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Stardew Valley developer makes animated music video for Alvvays

A mouse-drawn adventure

Alvvays is an indie pop band based out of Toronto, and their latest music video is created by an unexpected artist: ConcernedApe, also known as Eric Barone. Barone is the developer of classic farm sim Stardew Valley and Haunted Chocolatier, an RPG currently in development.

The unexpected collaboration was the result of a series of fortuitous events. Molly Rankin, vocalist and guitarist for Alvvays, sent the developer an email asking if he would be interested in contributing a piece of art to the game. Barone accepted, and started coming up with ideas while listening to Alvvays’ Blue Rev album. “I felt like, ‘I can’t just draw an image, I gotta go all the way,” Barone says in a call with Polygon. “It’s just the kind of person I am. It’s hard for me to restrain myself to a very simple thing.”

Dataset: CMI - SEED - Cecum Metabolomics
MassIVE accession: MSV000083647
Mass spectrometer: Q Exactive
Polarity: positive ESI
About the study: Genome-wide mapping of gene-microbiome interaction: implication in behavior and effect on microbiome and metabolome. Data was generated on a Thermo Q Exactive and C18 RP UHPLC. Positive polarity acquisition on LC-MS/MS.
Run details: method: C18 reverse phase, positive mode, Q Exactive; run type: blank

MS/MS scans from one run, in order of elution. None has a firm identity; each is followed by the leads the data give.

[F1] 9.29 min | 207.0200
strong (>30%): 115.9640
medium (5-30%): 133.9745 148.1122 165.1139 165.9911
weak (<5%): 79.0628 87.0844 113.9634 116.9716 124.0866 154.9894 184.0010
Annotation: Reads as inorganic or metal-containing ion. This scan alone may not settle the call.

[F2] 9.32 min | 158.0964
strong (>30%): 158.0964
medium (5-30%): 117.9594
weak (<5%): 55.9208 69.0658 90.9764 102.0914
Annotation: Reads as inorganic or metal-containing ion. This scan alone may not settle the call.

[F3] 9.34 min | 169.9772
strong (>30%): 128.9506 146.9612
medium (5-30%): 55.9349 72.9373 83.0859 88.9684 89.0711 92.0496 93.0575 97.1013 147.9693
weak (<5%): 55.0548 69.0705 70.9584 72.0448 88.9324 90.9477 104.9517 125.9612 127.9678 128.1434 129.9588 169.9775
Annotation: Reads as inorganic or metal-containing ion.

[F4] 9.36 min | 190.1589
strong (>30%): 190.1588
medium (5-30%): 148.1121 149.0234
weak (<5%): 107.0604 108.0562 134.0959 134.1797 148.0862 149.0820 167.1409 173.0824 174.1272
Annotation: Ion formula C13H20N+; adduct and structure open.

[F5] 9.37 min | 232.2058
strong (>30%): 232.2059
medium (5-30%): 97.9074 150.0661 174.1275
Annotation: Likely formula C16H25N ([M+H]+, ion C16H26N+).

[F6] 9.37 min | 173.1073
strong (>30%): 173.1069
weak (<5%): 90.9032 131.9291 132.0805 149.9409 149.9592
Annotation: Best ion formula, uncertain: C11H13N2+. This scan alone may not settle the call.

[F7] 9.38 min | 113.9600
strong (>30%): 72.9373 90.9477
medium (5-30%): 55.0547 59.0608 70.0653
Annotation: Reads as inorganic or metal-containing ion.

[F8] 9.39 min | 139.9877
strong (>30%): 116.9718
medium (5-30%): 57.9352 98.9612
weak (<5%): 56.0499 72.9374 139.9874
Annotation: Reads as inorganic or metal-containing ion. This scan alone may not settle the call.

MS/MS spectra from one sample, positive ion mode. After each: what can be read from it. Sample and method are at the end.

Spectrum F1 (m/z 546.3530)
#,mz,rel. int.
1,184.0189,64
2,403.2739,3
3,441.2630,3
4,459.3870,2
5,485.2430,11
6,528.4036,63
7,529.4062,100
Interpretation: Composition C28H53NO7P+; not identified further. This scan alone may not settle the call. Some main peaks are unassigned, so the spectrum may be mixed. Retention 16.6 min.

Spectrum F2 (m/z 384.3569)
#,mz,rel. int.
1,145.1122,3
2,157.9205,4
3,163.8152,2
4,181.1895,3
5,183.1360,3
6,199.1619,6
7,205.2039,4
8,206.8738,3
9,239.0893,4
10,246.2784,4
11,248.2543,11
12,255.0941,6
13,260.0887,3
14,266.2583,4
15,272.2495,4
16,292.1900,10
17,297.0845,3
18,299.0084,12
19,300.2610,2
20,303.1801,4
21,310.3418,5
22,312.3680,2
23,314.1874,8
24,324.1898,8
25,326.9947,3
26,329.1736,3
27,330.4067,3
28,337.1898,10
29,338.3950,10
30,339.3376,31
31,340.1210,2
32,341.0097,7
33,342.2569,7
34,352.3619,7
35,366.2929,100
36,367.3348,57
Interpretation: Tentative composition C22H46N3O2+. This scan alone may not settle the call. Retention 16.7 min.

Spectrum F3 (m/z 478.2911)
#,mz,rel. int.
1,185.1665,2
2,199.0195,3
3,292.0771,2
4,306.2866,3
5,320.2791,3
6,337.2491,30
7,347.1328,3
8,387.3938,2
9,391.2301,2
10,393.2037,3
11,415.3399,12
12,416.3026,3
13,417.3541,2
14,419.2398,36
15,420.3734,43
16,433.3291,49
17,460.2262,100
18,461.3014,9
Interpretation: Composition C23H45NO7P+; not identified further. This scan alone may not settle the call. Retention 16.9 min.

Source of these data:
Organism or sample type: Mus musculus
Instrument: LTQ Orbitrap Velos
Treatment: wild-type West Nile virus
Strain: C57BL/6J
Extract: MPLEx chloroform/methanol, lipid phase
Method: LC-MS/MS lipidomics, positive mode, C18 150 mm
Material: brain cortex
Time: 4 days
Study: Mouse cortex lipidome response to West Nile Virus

While Barone is known for pixel art, like the little avatars and portraits that represent the farmer’s friends in Stardew Valley, he took a more experimental process with the music video. The characters travel through a series of surreal and textured environments inspired by side-scrollers.

“I had to learn new stuff too, because there’s a 3D section, and I’ve never done 3D stuff before,” says Barone. “I had to learn completely new concepts for that, but that was fun. And I might be able to use that in the future — I always thought I’d never make a 3D game, but after this I feel like I could and it would actually be kind of fun and interesting.”

Alvvays plays Stardew Valley often on tour, bringing several Switches on the road. “I think there’s like an element of humanity and empathy in Stardew,” says Rankin in a call with Polygon. “It’s meditative and just sort of this universe you can get lost in for a long period of time where no one really dies and everything is fairly light.”

The band was surprised at Barone’s initiative in creating an entire music video, but it synced well with the themes of the album. “It’d be safe to say we don’t want to make music that feels like being on the internet,” says Alec O’Hanley, guitarist, in the same call. “We actively do try to create work that reflects an earlier indeterminant era. Much of our favorite works accomplish that, whether it’s an album or a painting or a video game. We try not to delve too deep into nostalgia, but we also don’t consider that a dirty word. By any stretch.”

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